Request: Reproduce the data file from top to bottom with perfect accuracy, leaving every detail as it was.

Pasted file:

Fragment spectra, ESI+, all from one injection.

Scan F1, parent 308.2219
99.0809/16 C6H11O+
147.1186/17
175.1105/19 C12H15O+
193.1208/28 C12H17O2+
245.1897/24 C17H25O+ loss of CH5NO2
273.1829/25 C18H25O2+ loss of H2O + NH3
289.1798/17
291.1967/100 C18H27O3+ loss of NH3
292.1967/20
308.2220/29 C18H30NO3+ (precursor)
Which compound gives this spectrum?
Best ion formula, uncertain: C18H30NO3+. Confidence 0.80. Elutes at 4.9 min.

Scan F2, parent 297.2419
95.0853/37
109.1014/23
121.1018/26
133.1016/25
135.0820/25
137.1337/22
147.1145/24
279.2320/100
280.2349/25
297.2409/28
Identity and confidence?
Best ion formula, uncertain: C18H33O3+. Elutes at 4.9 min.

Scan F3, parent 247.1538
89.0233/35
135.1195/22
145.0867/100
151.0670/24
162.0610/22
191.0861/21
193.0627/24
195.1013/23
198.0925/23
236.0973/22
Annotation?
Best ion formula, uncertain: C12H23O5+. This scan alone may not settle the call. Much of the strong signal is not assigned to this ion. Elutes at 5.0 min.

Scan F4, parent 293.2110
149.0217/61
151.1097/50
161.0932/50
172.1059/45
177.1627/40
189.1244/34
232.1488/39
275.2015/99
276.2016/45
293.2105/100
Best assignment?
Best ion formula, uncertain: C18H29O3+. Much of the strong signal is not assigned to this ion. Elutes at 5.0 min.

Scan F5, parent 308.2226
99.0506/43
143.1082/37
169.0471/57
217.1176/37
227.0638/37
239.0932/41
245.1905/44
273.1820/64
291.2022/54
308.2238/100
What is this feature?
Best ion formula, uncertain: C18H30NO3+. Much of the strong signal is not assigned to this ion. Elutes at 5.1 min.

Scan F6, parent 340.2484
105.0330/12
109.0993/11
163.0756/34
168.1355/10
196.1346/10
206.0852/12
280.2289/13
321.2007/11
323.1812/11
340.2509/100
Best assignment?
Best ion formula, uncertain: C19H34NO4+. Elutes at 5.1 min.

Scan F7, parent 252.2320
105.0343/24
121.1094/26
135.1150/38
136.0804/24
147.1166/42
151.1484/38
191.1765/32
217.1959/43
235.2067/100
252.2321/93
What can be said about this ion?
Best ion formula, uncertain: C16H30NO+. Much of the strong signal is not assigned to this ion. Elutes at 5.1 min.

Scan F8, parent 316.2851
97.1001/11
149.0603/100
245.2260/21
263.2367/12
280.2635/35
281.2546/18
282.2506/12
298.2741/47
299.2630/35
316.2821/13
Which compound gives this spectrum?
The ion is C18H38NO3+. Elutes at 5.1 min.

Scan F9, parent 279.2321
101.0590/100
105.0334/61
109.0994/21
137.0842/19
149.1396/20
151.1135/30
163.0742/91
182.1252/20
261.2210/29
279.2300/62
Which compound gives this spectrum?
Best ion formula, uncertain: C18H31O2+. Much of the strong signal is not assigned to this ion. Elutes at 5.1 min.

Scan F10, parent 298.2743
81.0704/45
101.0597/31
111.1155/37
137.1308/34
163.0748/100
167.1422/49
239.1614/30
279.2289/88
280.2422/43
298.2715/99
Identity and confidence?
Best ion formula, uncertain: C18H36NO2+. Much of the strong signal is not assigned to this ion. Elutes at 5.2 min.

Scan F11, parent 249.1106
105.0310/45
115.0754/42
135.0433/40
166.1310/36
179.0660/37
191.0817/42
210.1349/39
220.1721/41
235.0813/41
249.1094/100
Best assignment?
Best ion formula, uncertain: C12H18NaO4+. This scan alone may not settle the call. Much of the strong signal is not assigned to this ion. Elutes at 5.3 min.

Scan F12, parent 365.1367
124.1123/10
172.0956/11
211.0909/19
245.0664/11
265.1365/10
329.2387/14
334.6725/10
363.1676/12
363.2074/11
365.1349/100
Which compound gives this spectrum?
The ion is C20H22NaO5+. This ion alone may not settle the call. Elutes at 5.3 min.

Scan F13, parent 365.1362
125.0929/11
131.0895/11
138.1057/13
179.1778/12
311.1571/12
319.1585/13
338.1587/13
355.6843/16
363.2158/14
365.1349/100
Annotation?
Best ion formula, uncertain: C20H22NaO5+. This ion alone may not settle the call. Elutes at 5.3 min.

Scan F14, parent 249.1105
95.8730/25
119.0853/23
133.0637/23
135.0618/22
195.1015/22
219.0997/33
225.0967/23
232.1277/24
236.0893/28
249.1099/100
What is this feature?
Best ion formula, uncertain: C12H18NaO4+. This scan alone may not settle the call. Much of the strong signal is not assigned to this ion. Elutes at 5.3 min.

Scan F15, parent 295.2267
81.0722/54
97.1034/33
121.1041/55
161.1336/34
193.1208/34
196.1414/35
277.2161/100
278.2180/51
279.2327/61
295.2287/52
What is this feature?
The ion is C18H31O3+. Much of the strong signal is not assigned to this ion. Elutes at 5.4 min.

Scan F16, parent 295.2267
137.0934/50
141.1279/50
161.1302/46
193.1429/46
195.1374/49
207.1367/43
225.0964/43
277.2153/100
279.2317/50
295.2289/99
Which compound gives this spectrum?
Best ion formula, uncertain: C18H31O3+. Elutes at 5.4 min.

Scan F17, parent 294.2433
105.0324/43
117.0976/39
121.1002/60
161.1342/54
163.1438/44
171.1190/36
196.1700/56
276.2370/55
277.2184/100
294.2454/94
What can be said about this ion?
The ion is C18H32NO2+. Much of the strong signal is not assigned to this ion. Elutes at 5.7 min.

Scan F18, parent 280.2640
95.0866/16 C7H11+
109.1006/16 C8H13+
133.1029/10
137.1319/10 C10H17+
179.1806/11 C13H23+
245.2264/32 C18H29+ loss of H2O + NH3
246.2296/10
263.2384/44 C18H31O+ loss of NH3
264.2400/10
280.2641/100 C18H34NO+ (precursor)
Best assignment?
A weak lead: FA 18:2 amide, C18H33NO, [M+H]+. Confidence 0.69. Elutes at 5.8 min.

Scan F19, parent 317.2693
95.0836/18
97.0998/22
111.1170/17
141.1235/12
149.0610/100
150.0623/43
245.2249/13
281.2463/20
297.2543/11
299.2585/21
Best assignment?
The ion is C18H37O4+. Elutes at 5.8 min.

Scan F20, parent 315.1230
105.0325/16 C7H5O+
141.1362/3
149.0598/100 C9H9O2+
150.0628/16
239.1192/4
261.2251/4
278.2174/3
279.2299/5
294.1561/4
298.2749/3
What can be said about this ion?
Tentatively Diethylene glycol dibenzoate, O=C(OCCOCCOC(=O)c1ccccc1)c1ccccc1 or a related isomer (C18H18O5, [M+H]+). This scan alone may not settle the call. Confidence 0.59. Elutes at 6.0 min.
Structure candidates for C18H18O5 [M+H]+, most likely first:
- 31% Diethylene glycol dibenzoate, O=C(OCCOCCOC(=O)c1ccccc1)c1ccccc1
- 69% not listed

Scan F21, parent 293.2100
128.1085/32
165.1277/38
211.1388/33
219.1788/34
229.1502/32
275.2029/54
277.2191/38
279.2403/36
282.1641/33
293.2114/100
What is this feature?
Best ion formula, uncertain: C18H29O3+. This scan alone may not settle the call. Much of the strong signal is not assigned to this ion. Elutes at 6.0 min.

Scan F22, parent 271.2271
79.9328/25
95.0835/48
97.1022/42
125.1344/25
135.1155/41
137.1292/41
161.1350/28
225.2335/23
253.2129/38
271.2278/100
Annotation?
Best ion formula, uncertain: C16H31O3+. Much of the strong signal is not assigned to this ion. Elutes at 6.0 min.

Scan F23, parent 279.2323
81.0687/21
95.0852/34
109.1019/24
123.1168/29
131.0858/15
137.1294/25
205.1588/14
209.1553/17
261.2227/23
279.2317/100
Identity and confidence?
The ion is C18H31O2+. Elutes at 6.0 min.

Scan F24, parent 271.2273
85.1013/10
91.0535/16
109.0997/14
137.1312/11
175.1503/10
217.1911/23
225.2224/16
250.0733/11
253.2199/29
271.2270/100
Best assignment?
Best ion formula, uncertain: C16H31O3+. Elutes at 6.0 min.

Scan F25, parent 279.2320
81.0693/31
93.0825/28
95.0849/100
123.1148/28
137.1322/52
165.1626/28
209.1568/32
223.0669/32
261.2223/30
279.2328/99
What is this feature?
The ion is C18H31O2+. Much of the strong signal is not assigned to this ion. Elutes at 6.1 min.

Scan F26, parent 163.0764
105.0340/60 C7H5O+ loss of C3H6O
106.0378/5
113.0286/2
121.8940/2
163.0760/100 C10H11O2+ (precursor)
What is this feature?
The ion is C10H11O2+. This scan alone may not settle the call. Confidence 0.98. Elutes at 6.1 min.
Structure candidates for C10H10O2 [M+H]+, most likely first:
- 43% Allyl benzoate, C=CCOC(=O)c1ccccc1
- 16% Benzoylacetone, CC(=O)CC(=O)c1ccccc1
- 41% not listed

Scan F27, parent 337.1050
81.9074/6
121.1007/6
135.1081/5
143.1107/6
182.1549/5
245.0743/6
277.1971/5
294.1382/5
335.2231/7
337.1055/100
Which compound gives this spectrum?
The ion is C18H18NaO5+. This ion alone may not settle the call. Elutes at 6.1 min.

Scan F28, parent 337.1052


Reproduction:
Fragment spectra, ESI+, all from one injection.

Scan F1, parent 308.2219
99.0809/16 C6H11O+
147.1186/17
175.1105/19 C12H15O+
193.1208/28 C12H17O2+
245.1897/24 C17H25O+ loss of CH5NO2
273.1829/25 C18H25O2+ loss of H2O + NH3
289.1798/17
291.1967/100 C18H27O3+ loss of NH3
292.1967/20
308.2220/29 C18H30NO3+ (precursor)
Which compound gives this spectrum?
Best ion formula, uncertain: C18H30NO3+. Confidence 0.80. Elutes at 4.9 min.

Scan F2, parent 297.2419
95.0853/37
109.1014/23
121.1018/26
133.1016/25
135.0820/25
137.1337/22
147.1145/24
279.2320/100
280.2349/25
297.2409/28
Identity and confidence?
Best ion formula, uncertain: C18H33O3+. Elutes at 4.9 min.

Scan F3, parent 247.1538
89.0233/35
135.1195/22
145.0867/100
151.0670/24
162.0610/22
191.0861/21
193.0627/24
195.1013/23
198.0925/23
236.0973/22
Annotation?
Best ion formula, uncertain: C12H23O5+. This scan alone may not settle the call. Much of the strong signal is not assigned to this ion. Elutes at 5.0 min.

Scan F4, parent 293.2110
149.0217/61
151.1097/50
161.0932/50
172.1059/45
177.1627/40
189.1244/34
232.1488/39
275.2015/99
276.2016/45
293.2105/100
Best assignment?
Best ion formula, uncertain: C18H29O3+. Much of the strong signal is not assigned to this ion. Elutes at 5.0 min.

Scan F5, parent 308.2226
99.0506/43
143.1082/37
169.0471/57
217.1176/37
227.0638/37
239.0932/41
245.1905/44
273.1820/64
291.2022/54
308.2238/100
What is this feature?
Best ion formula, uncertain: C18H30NO3+. Much of the strong signal is not assigned to this ion. Elutes at 5.1 min.

Scan F6, parent 340.2484
105.0330/12
109.0993/11
163.0756/34
168.1355/10
196.1346/10
206.0852/12
280.2289/13
321.2007/11
323.1812/11
340.2509/100
Best assignment?
Best ion formula, uncertain: C19H34NO4+. Elutes at 5.1 min.

Scan F7, parent 252.2320
105.0343/24
121.1094/26
135.1150/38
136.0804/24
147.1166/42
151.1484/38
191.1765/32
217.1959/43
235.2067/100
252.2321/93
What can be said about this ion?
Best ion formula, uncertain: C16H30NO+. Much of the strong signal is not assigned to this ion. Elutes at 5.1 min.

Scan F8, parent 316.2851
97.1001/11
149.0603/100
245.2260/21
263.2367/12
280.2635/35
281.2546/18
282.2506/12
298.2741/47
299.2630/35
316.2821/13
Which compound gives this spectrum?
The ion is C18H38NO3+. Elutes at 5.1 min.

Scan F9, parent 279.2321
101.0590/100
105.0334/61
109.0994/21
137.0842/19
149.1396/20
151.1135/30
163.0742/91
182.1252/20
261.2210/29
279.2300/62
Which compound gives this spectrum?
Best ion formula, uncertain: C18H31O2+. Much of the strong signal is not assigned to this ion. Elutes at 5.1 min.

Scan F10, parent 298.2743
81.0704/45
101.0597/31
111.1155/37
137.1308/34
163.0748/100
167.1422/49
239.1614/30
279.2289/88
280.2422/43
298.2715/99
Identity and confidence?
Best ion formula, uncertain: C18H36NO2+. Much of the strong signal is not assigned to this ion. Elutes at 5.2 min.

Scan F11, parent 249.1106
105.0310/45
115.0754/42
135.0433/40
166.1310/36
179.0660/37
191.0817/42
210.1349/39
220.1721/41
235.0813/41
249.1094/100
Best assignment?
Best ion formula, uncertain: C12H18NaO4+. This scan alone may not settle the call. Much of the strong signal is not assigned to this ion. Elutes at 5.3 min.

Scan F12, parent 365.1367
124.1123/10
172.0956/11
211.0909/19
245.0664/11
265.1365/10
329.2387/14
334.6725/10
363.1676/12
363.2074/11
365.1349/100
Which compound gives this spectrum?
The ion is C20H22NaO5+. This ion alone may not settle the call. Elutes at 5.3 min.

Scan F13, parent 365.1362
125.0929/11
131.0895/11
138.1057/13
179.1778/12
311.1571/12
319.1585/13
338.1587/13
355.6843/16
363.2158/14
365.1349/100
Annotation?
Best ion formula, uncertain: C20H22NaO5+. This ion alone may not settle the call. Elutes at 5.3 min.

Scan F14, parent 249.1105
95.8730/25
119.0853/23
133.0637/23
135.0618/22
195.1015/22
219.0997/33
225.0967/23
232.1277/24
236.0893/28
249.1099/100
What is this feature?
Best ion formula, uncertain: C12H18NaO4+. This scan alone may not settle the call. Much of the strong signal is not assigned to this ion. Elutes at 5.3 min.

Scan F15, parent 295.2267
81.0722/54
97.1034/33
121.1041/55
161.1336/34
193.1208/34
196.1414/35
277.2161/100
278.2180/51
279.2327/61
295.2287/52
What is this feature?
The ion is C18H31O3+. Much of the strong signal is not assigned to this ion. Elutes at 5.4 min.

Scan F16, parent 295.2267
137.0934/50
141.1279/50
161.1302/46
193.1429/46
195.1374/49
207.1367/43
225.0964/43
277.2153/100
279.2317/50
295.2289/99
Which compound gives this spectrum?
Best ion formula, uncertain: C18H31O3+. Elutes at 5.4 min.

Scan F17, parent 294.2433
105.0324/43
117.0976/39
121.1002/60
161.1342/54
163.1438/44
171.1190/36
196.1700/56
276.2370/55
277.2184/100
294.2454/94
What can be said about this ion?
The ion is C18H32NO2+. Much of the strong signal is not assigned to this ion. Elutes at 5.7 min.

Scan F18, parent 280.2640
95.0866/16 C7H11+
109.1006/16 C8H13+
133.1029/10
137.1319/10 C10H17+
179.1806/11 C13H23+
245.2264/32 C18H29+ loss of H2O + NH3
246.2296/10
263.2384/44 C18H31O+ loss of NH3
264.2400/10
280.2641/100 C18H34NO+ (precursor)
Best assignment?
A weak lead: FA 18:2 amide, C18H33NO, [M+H]+. Confidence 0.69. Elutes at 5.8 min.

Scan F19, parent 317.2693
95.0836/18
97.0998/22
111.1170/17
141.1235/12
149.0610/100
150.0623/43
245.2249/13
281.2463/20
297.2543/11
299.2585/21
Best assignment?
The ion is C18H37O4+. Elutes at 5.8 min.

Scan F20, parent 315.1230
105.0325/16 C7H5O+
141.1362/3
149.0598/100 C9H9O2+
150.0628/16
239.1192/4
261.2251/4
278.2174/3
279.2299/5
294.1561/4
298.2749/3
What can be said about this ion?
Tentatively Diethylene glycol dibenzoate, O=C(OCCOCCOC(=O)c1ccccc1)c1ccccc1 or a related isomer (C18H18O5, [M+H]+). This scan alone may not settle the call. Confidence 0.59. Elutes at 6.0 min.
Structure candidates for C18H18O5 [M+H]+, most likely first:
- 31% Diethylene glycol dibenzoate, O=C(OCCOCCOC(=O)c1ccccc1)c1ccccc1
- 69% not listed

Scan F21, parent 293.2100
128.1085/32
165.1277/38
211.1388/33
219.1788/34
229.1502/32
275.2029/54
277.2191/38
279.2403/36
282.1641/33
293.2114/100
What is this feature?
Best ion formula, uncertain: C18H29O3+. This scan alone may not settle the call. Much of the strong signal is not assigned to this ion. Elutes at 6.0 min.

Scan F22, parent 271.2271
79.9328/25
95.0835/48
97.1022/42
125.1344/25
135.1155/41
137.1292/41
161.1350/28
225.2335/23
253.2129/38
271.2278/100
Annotation?
Best ion formula, uncertain: C16H31O3+. Much of the strong signal is not assigned to this ion. Elutes at 6.0 min.

Scan F23, parent 279.2323
81.0687/21
95.0852/34
109.1019/24
123.1168/29
131.0858/15
137.1294/25
205.1588/14
209.1553/17
261.2227/23
279.2317/100
Identity and confidence?
The ion is C18H31O2+. Elutes at 6.0 min.

Scan F24, parent 271.2273
85.1013/10
91.0535/16
109.0997/14
137.1312/11
175.1503/10
217.1911/23
225.2224/16
250.0733/11
253.2199/29
271.2270/100
Best assignment?
Best ion formula, uncertain: C16H31O3+. Elutes at 6.0 min.

Scan F25, parent 279.2320
81.0693/31
93.0825/28
95.0849/100
123.1148/28
137.1322/52
165.1626/28
209.1568/32
223.0669/32
261.2223/30
279.2328/99
What is this feature?
The ion is C18H31O2+. Much of the strong signal is not assigned to this ion. Elutes at 6.1 min.

Scan F26, parent 163.0764
105.0340/60 C7H5O+ loss of C3H6O
106.0378/5
113.0286/2
121.8940/2
163.0760/100 C10H11O2+ (precursor)
What is this feature?
The ion is C10H11O2+. This scan alone may not settle the call. Confidence 0.98. Elutes at 6.1 min.
Structure candidates for C10H10O2 [M+H]+, most likely first:
- 43% Allyl benzoate, C=CCOC(=O)c1ccccc1
- 16% Benzoylacetone, CC(=O)CC(=O)c1ccccc1
- 41% not listed

Scan F27, parent 337.1050
81.9074/6
121.1007/6
135.1081/5
143.1107/6
182.1549/5
245.0743/6
277.1971/5
294.1382/5
335.2231/7
337.1055/100
Which compound gives this spectrum?
The ion is C18H18NaO5+. This ion alone may not settle the call. Elutes at 6.1 min.

Scan F28, parent 337.1052